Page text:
Who Belongs at the Thanksgiving Table?
Immigration, Religion, and the Four-Hundredth Anniversary of the First Thanksgiving
Showing the Who Belongs at the Thanksgiving Table? Video
November 17, 2021
12:00 p.m. - 1:00 p.m. EST
Location: Online Zoom Webinar
The four-hundredth anniversaries of the Mayflower landing and the first Thanksgiving in Plymouth, Massachusetts, in 2020 and 2021 set the stage for a conversation about national identity at a moment of deep polarization and insecurity. The wake left by the Mayflower is still felt, particularly by Indigenous communities impacted by the loss of land and by African Americans whose ancestors’ subjugation was intertwined with European liberty. Centuries of immigrants who felt excluded because they did not descend from Pilgrim or Puritan stock have also experienced this wake. In the American church, polarized histories cut between and through denominations, exacerbating the intra-Christian “culture war.” Scripture and theology have been used for cross purposes to either welcome or keep out the immigrant.
Building upon on a recent special issue of the Review of Faith & International Affairs on this topic, this webinar provided the opportunity for a candid and constructive conversation among professional historians on the contested legacy of the “first Thanksgiving” of 1621. In a polarized climate where history is so often weaponized, this panel was designed to model deep appreciation for the past combined with constructive self-critique, as well as insight on the implications for contemporary issues of national identity, pluralism, civic solidarity, and immigration. Judd Birdsall moderated the event.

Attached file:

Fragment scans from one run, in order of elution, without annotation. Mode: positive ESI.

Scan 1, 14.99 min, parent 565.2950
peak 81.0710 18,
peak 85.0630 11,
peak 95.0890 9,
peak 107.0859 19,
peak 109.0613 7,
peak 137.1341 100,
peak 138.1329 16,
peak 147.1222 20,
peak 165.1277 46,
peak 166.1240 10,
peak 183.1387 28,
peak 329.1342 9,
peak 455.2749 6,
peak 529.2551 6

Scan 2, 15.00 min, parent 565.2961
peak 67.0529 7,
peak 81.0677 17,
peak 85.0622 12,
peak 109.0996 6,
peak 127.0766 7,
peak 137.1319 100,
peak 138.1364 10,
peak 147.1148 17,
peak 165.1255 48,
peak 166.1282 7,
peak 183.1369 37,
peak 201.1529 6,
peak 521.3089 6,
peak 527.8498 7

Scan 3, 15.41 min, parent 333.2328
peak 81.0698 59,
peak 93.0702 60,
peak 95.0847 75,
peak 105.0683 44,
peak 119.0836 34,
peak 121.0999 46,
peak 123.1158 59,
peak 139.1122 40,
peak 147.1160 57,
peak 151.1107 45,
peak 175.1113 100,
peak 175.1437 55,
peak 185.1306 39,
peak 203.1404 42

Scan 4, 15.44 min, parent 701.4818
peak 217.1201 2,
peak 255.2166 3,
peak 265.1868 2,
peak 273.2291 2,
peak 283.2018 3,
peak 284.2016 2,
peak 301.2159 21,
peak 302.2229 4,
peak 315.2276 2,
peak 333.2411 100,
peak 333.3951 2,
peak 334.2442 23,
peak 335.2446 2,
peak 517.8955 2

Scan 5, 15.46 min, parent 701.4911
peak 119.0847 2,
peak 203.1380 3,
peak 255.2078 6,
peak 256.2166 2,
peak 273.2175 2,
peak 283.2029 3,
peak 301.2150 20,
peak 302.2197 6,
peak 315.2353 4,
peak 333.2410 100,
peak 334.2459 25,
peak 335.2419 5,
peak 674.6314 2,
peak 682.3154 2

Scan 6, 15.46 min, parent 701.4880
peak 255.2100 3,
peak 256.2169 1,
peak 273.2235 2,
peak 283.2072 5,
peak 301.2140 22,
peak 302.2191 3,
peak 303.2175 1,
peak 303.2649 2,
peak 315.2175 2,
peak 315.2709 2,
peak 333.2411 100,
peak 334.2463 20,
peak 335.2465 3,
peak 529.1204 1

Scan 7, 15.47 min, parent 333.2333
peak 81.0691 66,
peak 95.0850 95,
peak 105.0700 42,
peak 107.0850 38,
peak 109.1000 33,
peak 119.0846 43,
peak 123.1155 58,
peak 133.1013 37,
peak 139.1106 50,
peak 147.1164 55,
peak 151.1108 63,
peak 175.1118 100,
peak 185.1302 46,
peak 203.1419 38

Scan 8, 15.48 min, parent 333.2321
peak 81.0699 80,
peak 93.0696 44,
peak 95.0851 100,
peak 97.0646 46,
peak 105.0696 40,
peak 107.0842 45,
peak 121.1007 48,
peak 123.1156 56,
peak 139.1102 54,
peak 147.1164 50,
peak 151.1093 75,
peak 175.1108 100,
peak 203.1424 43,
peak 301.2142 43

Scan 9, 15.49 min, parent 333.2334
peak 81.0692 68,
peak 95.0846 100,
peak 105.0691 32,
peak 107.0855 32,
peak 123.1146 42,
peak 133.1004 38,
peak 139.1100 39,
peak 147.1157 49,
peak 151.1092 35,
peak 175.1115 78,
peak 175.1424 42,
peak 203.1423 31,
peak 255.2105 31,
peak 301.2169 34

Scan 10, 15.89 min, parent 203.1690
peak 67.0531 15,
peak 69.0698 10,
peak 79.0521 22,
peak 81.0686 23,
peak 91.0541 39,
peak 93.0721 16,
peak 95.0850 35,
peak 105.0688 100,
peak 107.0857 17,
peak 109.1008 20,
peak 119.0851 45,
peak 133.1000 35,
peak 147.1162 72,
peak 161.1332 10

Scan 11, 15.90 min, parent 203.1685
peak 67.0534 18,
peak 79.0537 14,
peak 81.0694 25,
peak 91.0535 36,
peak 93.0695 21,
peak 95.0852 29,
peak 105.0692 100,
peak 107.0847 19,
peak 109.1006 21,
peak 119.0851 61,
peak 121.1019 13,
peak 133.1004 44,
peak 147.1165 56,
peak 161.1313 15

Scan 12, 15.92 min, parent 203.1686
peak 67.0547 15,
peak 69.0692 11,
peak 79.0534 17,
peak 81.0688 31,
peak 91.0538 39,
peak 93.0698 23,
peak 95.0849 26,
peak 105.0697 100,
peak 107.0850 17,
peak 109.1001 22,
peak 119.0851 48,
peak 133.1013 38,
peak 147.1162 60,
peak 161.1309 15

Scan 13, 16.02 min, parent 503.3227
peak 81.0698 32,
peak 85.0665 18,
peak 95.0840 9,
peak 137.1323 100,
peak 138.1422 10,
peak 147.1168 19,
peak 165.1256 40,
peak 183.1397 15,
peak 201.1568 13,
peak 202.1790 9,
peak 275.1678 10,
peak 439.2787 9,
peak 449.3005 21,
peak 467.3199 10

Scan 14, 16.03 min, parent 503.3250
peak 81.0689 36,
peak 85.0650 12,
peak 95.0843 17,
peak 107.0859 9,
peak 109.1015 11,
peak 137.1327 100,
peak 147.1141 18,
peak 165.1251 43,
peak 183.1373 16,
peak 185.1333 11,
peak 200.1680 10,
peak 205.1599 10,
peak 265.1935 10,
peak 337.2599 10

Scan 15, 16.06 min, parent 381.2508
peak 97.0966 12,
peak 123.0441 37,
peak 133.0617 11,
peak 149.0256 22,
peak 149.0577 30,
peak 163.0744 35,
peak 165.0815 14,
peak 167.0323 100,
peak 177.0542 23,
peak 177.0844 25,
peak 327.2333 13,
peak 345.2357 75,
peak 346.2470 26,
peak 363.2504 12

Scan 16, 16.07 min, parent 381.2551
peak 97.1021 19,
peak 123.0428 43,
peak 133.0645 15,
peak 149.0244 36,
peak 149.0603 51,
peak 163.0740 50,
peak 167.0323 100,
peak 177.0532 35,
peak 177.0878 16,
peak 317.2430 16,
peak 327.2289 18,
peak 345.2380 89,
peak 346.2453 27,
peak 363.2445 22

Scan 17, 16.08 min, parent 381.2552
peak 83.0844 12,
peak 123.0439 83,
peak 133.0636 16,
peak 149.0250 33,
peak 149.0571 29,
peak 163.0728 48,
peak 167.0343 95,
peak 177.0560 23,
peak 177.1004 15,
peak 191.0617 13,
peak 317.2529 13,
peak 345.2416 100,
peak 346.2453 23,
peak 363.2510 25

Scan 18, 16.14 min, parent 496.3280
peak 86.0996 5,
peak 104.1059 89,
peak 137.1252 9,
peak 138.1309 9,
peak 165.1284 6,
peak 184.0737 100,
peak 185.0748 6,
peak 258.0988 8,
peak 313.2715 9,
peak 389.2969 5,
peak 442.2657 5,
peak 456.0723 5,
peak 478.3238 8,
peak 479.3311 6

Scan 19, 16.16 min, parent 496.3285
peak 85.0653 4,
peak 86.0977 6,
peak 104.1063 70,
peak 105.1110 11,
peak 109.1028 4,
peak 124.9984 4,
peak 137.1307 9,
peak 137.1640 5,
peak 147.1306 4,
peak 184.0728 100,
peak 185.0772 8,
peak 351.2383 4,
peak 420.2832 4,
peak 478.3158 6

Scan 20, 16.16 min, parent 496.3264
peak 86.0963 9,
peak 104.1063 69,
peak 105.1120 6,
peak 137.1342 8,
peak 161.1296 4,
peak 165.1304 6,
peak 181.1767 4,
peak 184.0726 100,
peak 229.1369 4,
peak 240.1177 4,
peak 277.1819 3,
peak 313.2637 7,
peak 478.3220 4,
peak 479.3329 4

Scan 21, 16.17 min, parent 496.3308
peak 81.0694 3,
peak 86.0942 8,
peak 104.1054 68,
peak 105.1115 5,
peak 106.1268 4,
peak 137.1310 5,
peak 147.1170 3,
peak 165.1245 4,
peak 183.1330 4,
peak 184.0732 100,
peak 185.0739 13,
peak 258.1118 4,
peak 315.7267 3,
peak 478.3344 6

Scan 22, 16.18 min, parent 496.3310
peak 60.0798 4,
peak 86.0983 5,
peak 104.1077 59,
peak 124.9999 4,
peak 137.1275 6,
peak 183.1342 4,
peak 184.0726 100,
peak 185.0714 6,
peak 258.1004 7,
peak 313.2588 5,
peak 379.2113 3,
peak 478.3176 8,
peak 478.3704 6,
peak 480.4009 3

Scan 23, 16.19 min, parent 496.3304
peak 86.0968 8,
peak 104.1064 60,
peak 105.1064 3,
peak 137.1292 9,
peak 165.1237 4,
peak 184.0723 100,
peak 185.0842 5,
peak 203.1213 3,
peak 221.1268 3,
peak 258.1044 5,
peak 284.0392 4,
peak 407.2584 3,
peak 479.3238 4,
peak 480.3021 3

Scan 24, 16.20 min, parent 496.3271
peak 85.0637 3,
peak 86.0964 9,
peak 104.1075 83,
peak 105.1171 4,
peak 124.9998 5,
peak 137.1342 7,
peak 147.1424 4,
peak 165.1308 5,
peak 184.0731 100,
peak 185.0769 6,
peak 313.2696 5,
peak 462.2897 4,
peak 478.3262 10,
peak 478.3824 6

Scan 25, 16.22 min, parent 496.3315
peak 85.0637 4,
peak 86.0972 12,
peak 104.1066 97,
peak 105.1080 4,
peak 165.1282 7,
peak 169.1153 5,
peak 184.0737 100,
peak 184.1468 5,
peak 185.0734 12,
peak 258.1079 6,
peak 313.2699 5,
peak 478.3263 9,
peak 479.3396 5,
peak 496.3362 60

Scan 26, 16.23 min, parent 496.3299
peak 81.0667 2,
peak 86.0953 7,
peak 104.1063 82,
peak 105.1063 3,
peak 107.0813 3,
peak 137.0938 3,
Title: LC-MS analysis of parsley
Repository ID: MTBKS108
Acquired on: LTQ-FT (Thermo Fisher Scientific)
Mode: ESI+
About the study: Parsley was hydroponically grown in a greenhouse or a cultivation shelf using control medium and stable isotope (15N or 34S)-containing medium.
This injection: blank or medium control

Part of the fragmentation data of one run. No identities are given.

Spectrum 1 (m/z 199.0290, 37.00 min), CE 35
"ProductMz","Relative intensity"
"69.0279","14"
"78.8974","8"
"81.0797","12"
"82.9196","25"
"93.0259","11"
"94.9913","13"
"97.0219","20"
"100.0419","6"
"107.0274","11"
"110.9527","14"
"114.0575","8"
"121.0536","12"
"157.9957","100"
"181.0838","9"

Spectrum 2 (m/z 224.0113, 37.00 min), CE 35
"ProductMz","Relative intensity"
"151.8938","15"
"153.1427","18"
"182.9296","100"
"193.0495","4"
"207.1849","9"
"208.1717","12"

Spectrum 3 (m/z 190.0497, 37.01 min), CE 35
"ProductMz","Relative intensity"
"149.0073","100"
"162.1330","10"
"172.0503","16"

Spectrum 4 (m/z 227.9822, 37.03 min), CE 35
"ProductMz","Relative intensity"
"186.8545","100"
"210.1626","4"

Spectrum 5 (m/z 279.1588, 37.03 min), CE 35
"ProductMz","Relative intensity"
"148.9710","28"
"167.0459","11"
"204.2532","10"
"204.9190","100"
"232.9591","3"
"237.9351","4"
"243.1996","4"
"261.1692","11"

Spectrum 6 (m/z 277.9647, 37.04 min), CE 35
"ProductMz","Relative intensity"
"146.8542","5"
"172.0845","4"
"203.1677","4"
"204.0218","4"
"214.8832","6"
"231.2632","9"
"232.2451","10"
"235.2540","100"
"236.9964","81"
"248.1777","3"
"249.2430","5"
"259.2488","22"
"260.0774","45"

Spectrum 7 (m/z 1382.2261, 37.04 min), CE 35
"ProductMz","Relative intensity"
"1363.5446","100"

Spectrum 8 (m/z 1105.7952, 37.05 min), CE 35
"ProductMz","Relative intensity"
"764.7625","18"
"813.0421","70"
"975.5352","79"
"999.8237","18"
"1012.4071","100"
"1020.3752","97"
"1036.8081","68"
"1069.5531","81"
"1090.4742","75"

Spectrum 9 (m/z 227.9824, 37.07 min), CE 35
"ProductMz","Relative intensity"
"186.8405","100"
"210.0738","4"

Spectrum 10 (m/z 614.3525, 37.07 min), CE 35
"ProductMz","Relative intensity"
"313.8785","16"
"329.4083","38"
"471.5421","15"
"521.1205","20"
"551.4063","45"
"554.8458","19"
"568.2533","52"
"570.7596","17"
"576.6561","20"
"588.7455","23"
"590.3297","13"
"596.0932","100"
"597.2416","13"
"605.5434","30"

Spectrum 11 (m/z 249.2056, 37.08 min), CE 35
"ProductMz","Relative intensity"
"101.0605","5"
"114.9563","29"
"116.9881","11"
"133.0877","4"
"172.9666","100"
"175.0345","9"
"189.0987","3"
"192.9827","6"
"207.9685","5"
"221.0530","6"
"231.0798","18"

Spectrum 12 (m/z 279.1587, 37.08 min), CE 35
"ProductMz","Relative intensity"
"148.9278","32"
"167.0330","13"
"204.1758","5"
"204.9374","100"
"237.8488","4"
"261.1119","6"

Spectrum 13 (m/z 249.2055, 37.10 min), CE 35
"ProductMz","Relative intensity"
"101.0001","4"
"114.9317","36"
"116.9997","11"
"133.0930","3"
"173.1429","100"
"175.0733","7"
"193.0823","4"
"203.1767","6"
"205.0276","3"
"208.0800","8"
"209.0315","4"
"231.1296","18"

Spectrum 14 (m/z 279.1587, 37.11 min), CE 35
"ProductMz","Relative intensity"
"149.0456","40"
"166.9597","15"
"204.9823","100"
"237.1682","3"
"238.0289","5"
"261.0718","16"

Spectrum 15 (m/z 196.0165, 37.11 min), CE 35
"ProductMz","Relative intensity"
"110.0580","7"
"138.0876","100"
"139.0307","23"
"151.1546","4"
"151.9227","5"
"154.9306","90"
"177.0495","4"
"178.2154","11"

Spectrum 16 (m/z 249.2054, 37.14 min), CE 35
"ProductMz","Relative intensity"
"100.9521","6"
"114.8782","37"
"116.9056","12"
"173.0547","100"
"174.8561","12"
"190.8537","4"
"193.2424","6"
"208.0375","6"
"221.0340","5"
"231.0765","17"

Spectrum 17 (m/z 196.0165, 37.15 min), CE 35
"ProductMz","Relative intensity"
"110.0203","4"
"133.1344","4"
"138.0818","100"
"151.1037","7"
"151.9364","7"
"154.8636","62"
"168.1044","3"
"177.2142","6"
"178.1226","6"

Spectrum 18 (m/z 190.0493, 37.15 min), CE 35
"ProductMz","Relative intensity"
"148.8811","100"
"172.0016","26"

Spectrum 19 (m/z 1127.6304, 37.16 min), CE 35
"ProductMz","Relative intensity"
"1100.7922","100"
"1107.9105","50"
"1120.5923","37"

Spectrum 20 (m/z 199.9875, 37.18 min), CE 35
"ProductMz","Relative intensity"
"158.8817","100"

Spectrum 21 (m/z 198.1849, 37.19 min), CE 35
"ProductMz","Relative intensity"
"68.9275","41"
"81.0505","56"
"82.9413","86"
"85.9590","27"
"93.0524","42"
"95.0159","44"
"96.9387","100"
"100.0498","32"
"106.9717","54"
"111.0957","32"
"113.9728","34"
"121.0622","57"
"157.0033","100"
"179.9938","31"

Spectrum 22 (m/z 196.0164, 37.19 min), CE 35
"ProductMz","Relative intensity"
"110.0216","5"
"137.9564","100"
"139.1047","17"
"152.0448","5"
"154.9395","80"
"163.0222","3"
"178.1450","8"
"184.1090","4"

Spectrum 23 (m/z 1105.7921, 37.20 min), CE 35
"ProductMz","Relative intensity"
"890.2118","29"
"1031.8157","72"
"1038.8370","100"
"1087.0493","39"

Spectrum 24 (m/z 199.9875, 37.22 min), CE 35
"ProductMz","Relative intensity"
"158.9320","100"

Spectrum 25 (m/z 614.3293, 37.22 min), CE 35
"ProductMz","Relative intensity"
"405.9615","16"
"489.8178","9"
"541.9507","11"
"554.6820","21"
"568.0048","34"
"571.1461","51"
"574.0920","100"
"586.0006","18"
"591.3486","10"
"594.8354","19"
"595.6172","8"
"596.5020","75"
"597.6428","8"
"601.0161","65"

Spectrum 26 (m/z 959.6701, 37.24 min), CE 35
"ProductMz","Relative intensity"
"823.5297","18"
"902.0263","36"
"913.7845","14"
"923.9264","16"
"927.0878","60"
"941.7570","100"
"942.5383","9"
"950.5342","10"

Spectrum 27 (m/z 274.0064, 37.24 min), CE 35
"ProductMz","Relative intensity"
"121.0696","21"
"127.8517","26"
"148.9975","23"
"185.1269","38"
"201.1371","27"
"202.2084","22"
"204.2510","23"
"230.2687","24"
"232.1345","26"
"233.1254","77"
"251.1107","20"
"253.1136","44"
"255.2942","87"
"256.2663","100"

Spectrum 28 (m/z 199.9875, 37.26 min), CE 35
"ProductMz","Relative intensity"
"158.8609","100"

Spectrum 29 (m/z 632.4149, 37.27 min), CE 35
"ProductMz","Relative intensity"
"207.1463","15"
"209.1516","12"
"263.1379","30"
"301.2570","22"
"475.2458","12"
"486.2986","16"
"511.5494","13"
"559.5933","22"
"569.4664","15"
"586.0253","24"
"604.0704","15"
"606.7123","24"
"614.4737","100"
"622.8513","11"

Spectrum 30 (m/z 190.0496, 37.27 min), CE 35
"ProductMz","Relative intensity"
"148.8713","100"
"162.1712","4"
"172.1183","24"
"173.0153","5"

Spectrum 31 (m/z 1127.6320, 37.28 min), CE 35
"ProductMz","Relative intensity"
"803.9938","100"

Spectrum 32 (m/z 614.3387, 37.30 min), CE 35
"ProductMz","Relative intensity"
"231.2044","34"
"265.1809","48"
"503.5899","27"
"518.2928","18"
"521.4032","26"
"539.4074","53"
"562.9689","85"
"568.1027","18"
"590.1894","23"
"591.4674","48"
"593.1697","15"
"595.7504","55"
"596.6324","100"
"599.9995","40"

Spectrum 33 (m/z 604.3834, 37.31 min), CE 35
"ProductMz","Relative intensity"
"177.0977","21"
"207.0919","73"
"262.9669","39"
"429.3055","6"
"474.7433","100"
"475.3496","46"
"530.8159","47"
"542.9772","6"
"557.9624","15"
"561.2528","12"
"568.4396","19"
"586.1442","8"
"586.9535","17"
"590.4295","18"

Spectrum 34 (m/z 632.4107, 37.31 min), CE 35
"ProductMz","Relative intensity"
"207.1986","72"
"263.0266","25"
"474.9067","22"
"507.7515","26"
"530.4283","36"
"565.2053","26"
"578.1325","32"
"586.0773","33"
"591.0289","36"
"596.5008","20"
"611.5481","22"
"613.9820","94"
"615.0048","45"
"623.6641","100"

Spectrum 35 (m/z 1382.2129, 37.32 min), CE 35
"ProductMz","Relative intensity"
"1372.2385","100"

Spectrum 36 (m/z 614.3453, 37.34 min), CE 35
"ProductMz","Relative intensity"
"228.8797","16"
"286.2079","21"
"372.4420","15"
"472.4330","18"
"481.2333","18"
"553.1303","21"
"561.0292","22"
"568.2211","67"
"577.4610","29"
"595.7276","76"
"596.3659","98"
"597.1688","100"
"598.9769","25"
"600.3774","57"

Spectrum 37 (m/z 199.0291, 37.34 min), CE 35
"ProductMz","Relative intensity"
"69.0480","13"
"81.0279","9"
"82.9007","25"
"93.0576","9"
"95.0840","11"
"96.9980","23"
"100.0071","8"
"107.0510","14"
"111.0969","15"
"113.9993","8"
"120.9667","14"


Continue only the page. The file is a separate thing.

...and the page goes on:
This event was co-sponsored by Georgetown University's Berkley Center for Religion, Peace, and World Affairs and its Department of History.
This event was recorded and a captioned video will be posted to this page soon.
Disclaimer: Images like the painting above invoke history to shape national identity, but in the process they can misrepresent or distort historical persons and events.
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Painting of the "First Thanksgiving" in 1621.